Practice mindful empathy.  Care for yourself and others requires an awareness which we can call loving mindfulness. Tune in to your own struggles, emotions, and physiological sensations (such as rapid heart beat, perspiration, etc.) with compassionate acceptance. Then turn this empathy toward others. Isolation can be extremely detrimental, and crises can bring opportunities to address the needs of others. When others need food, for example, drop some off on a porch without physically handing it to them. Love your neighbor as yourself.  (I John 3:11-4:21)

Develop your faith.  Crises often bring opportunities for spiritual growth and development for people. Explore your religious tradition more deeply. Read your Bible.  Discover new ways to pray.  Read the writings of spiritual leaders whom you respect.  Meaning, purpose, and a valued direction in life, can grow out of your renewed relationship with God. This foundational arena of life can help you find peace that passes understanding, establishing your equilibrium regardless of what life throws at you.

(II Timothy 3:16-17;  II Peter 1:2-8)

Ronald S. Newman, Ph.D. is a psychologist in Mays Landing, NJ who now does teletherapy for clients in New Jersey.

Photo by NBC News

Seeking Balance in a Pandemic (Part II)

In February, I was in Disney World enjoying time with my family, and now the world is in lockdown mode. Here are more key points for those of you who want to manage your own wellness and build resilience.   (III John 2)

Listen to authorities.  Experts on the spread of the virus have given advice regarding  care for yourself and others, social distancing, and even what symptoms constitute a need to be tested.  While this information may change as we learn more, look to specialists for their knowledge and expertise.  Good sources of information can be found through various websites, including the CDC government sites or WebMD.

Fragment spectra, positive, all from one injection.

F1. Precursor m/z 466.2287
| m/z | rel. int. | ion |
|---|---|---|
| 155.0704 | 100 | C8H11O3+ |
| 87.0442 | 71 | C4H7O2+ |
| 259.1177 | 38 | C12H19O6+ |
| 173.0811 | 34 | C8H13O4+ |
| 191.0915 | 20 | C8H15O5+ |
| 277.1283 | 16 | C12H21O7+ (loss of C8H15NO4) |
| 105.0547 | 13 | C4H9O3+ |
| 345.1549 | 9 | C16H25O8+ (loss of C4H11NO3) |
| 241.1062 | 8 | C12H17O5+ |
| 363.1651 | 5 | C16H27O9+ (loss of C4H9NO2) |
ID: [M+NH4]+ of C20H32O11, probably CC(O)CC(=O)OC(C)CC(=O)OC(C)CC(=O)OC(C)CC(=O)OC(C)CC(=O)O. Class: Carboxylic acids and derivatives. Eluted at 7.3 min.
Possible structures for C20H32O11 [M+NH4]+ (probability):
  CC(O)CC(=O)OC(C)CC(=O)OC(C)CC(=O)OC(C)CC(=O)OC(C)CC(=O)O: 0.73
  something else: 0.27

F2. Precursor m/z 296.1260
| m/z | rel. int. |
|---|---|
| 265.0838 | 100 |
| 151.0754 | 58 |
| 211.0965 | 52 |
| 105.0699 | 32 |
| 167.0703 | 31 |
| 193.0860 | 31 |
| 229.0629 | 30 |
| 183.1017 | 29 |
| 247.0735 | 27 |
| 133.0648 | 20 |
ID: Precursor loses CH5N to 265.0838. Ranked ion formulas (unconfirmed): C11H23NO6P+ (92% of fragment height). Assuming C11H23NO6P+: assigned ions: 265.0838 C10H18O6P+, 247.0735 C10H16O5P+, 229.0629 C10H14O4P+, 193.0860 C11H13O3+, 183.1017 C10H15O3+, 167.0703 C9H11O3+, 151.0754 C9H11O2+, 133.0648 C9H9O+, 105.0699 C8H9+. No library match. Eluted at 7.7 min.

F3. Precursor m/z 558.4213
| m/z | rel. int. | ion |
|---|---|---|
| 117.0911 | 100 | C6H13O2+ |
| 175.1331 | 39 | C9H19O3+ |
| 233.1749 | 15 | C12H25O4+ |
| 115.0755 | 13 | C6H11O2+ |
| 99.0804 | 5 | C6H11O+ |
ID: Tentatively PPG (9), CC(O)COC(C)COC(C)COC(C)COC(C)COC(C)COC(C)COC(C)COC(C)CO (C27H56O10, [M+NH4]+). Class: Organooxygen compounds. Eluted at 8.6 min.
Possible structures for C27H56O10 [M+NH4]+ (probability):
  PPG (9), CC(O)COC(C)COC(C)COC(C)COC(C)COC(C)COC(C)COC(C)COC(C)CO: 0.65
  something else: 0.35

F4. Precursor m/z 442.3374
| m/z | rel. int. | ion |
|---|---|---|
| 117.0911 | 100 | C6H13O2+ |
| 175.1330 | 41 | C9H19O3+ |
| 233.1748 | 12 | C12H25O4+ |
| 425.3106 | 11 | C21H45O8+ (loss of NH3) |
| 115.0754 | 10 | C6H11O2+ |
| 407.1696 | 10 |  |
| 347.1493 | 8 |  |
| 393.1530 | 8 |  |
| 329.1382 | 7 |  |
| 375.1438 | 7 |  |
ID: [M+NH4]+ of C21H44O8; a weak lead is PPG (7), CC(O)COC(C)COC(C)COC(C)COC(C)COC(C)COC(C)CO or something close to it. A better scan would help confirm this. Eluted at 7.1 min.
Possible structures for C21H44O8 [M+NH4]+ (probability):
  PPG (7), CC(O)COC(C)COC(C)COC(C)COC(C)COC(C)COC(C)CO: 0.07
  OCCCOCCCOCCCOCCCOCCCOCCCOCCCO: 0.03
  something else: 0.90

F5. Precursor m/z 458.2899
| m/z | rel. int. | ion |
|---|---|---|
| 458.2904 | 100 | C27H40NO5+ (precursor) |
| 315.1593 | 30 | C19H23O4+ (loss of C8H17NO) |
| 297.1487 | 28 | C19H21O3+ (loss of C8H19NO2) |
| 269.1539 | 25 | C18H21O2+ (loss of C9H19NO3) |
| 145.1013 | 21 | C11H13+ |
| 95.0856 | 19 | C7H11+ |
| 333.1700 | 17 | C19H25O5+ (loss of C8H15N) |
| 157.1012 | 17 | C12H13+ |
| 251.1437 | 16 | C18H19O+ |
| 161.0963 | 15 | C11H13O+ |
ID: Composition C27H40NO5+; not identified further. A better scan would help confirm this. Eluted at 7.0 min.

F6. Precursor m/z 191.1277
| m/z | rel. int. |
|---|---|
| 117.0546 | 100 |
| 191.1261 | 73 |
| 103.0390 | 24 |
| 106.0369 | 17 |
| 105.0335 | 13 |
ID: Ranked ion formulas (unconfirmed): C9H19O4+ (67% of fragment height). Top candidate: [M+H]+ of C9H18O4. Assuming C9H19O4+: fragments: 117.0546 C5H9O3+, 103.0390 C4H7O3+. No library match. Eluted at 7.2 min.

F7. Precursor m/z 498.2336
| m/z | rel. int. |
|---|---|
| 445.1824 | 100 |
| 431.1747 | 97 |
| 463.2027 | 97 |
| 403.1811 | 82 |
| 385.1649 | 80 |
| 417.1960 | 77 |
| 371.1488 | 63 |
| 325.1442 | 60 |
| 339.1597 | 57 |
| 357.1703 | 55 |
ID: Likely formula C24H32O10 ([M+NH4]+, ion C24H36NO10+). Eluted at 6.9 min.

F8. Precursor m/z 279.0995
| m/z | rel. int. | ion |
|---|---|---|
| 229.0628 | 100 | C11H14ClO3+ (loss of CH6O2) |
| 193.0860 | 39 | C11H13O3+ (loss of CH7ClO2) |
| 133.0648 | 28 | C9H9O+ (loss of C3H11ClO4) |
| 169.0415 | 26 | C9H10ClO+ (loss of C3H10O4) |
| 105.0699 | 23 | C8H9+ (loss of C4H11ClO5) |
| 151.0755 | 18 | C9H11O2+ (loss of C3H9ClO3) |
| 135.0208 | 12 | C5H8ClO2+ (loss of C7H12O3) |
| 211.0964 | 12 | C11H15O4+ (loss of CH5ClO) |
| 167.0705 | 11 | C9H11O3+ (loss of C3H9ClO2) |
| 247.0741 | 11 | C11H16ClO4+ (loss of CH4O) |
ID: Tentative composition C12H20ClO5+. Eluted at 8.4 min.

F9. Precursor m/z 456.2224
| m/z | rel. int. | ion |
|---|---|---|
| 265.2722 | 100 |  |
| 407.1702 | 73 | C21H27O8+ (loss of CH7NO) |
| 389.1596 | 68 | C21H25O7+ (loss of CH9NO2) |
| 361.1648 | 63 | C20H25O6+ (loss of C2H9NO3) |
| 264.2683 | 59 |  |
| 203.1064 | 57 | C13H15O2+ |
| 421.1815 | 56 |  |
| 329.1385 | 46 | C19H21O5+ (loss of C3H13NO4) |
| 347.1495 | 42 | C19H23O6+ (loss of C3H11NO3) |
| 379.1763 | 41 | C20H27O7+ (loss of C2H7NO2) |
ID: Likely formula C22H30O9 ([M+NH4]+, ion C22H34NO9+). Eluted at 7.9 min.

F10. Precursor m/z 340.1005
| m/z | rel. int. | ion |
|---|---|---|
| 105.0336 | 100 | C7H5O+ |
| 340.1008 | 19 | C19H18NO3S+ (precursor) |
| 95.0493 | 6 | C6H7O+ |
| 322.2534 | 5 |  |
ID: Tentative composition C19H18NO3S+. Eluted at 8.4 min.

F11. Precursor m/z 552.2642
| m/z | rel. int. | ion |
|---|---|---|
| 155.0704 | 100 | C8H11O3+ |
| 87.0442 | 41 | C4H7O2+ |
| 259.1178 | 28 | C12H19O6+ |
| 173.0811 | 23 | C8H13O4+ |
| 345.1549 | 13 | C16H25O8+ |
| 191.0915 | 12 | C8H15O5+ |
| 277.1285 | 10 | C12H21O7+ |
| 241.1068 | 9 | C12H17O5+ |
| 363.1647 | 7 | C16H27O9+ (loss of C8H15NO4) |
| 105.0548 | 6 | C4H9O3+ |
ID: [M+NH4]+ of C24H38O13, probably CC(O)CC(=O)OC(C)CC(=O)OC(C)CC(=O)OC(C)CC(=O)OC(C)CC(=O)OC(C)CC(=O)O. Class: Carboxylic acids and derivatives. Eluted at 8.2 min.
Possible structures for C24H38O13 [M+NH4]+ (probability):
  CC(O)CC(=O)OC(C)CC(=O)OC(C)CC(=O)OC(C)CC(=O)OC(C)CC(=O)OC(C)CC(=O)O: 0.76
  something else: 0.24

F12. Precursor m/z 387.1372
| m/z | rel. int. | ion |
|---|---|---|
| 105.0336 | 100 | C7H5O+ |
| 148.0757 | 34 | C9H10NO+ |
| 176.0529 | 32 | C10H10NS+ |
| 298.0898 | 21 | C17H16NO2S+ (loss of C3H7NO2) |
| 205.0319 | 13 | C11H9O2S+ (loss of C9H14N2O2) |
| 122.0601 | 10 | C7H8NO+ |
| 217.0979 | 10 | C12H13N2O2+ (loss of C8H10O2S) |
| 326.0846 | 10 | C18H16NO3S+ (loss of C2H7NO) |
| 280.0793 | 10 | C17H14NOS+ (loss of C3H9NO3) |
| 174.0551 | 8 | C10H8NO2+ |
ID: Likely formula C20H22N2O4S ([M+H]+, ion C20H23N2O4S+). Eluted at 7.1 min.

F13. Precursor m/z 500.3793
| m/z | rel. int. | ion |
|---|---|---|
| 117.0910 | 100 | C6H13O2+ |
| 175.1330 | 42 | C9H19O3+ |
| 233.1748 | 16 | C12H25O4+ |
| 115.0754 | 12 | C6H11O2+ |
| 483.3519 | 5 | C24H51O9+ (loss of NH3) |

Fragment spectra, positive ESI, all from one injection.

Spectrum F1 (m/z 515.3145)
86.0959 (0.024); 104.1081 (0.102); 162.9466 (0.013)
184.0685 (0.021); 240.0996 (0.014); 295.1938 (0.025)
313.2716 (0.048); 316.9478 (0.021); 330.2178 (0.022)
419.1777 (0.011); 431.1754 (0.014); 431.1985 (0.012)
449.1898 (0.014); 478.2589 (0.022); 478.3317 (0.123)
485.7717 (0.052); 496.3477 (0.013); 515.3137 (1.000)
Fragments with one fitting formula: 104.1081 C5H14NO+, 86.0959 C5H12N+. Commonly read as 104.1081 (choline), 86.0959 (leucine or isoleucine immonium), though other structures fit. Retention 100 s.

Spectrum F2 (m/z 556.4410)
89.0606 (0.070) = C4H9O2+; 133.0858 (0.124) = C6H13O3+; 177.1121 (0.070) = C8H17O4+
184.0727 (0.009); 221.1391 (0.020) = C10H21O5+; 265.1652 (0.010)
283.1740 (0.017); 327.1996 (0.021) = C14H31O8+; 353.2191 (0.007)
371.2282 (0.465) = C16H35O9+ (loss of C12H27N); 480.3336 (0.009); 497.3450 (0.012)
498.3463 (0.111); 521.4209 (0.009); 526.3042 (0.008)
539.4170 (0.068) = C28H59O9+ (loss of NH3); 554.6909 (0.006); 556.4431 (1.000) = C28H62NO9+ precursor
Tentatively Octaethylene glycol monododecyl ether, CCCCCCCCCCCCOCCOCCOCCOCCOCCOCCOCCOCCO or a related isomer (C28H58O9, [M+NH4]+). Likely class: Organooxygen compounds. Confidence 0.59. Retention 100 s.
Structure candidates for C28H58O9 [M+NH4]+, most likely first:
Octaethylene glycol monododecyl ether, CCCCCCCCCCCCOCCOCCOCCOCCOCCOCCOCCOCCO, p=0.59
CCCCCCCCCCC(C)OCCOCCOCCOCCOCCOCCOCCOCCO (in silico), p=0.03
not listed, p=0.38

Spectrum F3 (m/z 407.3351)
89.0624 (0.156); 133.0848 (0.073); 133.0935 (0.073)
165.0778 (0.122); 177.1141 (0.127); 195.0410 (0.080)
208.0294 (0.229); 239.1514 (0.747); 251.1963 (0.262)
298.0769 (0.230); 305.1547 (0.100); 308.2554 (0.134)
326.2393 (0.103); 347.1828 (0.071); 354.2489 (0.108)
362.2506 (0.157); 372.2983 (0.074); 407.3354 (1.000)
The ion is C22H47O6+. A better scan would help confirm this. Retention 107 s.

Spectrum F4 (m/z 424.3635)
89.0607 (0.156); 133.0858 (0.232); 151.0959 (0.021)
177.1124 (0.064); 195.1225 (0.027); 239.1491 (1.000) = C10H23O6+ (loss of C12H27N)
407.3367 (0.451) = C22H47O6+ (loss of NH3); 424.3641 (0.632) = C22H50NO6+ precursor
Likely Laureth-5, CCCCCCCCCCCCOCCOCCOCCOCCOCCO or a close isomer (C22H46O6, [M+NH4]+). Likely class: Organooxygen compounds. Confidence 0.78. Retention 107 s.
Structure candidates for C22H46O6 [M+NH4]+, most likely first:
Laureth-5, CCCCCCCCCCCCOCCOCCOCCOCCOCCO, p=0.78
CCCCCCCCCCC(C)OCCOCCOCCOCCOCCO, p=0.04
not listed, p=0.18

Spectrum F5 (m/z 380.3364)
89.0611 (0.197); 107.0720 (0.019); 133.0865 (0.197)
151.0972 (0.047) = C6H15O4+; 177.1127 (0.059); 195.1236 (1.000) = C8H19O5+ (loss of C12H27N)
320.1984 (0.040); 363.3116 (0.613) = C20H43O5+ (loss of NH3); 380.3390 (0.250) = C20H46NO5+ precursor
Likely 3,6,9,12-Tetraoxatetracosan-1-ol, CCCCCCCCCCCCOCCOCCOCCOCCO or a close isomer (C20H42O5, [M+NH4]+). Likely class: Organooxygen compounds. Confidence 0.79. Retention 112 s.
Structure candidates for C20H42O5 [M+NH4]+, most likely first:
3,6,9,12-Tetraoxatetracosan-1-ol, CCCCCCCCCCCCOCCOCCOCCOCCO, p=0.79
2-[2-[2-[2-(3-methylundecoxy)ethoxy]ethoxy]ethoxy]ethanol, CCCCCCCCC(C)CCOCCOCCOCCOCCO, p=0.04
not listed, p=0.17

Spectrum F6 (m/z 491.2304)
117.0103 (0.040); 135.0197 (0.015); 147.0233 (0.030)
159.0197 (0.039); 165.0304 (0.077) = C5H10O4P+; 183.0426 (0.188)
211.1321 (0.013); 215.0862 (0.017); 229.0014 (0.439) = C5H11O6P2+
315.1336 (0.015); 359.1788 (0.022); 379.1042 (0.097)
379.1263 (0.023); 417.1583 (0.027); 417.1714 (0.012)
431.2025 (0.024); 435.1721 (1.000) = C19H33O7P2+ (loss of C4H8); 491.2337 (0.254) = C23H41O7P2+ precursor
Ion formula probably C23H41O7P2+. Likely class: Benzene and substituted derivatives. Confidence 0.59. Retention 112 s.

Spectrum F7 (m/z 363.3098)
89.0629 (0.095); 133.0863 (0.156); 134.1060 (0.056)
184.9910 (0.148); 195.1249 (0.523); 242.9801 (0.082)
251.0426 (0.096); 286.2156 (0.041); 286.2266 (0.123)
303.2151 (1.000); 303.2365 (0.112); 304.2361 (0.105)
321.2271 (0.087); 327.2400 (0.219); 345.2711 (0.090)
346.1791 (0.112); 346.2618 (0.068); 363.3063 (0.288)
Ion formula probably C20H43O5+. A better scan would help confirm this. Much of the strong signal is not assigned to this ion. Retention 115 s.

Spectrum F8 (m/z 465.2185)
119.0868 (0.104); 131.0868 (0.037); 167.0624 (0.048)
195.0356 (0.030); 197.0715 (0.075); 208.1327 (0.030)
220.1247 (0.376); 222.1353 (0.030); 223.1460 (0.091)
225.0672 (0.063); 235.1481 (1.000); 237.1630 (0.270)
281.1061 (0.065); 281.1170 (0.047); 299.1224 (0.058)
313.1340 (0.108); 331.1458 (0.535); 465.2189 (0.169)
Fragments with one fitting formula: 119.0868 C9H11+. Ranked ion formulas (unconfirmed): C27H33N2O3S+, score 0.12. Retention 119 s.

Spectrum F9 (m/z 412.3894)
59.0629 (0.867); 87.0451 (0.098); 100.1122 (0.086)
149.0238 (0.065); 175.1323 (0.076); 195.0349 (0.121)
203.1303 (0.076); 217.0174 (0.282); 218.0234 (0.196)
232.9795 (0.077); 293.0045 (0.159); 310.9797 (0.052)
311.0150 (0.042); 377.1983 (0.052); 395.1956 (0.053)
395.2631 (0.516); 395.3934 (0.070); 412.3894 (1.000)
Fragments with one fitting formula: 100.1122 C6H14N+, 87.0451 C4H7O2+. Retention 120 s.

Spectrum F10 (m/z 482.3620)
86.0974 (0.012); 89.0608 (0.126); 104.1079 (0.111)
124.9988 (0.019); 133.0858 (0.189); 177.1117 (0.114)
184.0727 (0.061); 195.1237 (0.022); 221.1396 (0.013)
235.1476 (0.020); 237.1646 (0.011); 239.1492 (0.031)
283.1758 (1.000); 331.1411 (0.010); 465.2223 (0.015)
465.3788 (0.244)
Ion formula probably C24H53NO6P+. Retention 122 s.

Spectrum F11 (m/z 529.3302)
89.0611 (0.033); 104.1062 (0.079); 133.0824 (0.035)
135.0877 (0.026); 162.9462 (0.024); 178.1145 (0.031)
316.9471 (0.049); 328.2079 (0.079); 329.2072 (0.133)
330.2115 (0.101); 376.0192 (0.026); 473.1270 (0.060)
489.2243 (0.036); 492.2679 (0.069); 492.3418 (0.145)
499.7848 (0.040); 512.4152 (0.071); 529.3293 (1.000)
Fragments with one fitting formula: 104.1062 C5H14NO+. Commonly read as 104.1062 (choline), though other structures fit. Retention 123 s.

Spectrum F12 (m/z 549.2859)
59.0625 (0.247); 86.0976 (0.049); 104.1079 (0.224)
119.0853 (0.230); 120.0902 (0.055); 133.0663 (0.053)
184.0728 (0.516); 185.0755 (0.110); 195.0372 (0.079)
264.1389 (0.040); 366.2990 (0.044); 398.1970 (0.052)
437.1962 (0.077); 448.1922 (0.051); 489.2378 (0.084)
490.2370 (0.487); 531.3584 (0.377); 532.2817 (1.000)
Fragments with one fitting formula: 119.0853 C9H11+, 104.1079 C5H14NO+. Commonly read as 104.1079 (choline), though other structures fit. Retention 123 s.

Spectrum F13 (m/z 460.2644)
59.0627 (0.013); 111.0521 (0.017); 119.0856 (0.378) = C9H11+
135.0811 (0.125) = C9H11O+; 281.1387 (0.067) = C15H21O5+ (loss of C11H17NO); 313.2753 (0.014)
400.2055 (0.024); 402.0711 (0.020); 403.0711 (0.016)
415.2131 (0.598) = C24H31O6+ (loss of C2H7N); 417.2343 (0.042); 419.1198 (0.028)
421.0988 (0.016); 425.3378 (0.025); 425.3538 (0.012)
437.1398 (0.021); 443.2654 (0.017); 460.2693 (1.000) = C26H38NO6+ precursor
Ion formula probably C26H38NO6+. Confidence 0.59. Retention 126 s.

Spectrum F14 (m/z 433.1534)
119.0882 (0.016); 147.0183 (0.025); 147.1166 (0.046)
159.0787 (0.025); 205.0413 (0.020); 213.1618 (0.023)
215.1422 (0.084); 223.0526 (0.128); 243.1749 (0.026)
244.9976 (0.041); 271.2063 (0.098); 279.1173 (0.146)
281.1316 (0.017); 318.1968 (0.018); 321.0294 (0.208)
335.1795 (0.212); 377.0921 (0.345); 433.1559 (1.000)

(I Timothy 2:1-4)

Practice extra hygiene principles.  The COVID-19 virus at present is known to be easily transmitted in a variety of ways, such as surfaces that people touch and is even airborne through coughs or sneezes.  It is reasonable to wash hands for 20 seconds, to avoid touching your face, to possibly wear gloves and masks when around others, and follow other recommendations from the experts.  (Leviticus 15:1-15)

Socialize from a distance.  Use this as an opportunity to connect with people via social media platforms, phone calls, or even personal conversations from six feet away. This may be with distant relatives and friends, or neighbors with whom you have little contact.  We are all part of the human race, which unites us even with others whose cultures may be less familiar to us.  (Hebrews 10:23-25)

Practice physical health strategies.  Sufficient sleep, nutrition and exercise are foundations for health, so consider your personal health practices.  Build your immune system, strengthen your muscles, and take charge of your health. Eat less sugar and more plant-based nutrition.   Walking in the woods, biking a lonely road, or hiking on a remote trail can all be positive healthy experiences for you. (Dan. 1:1-21)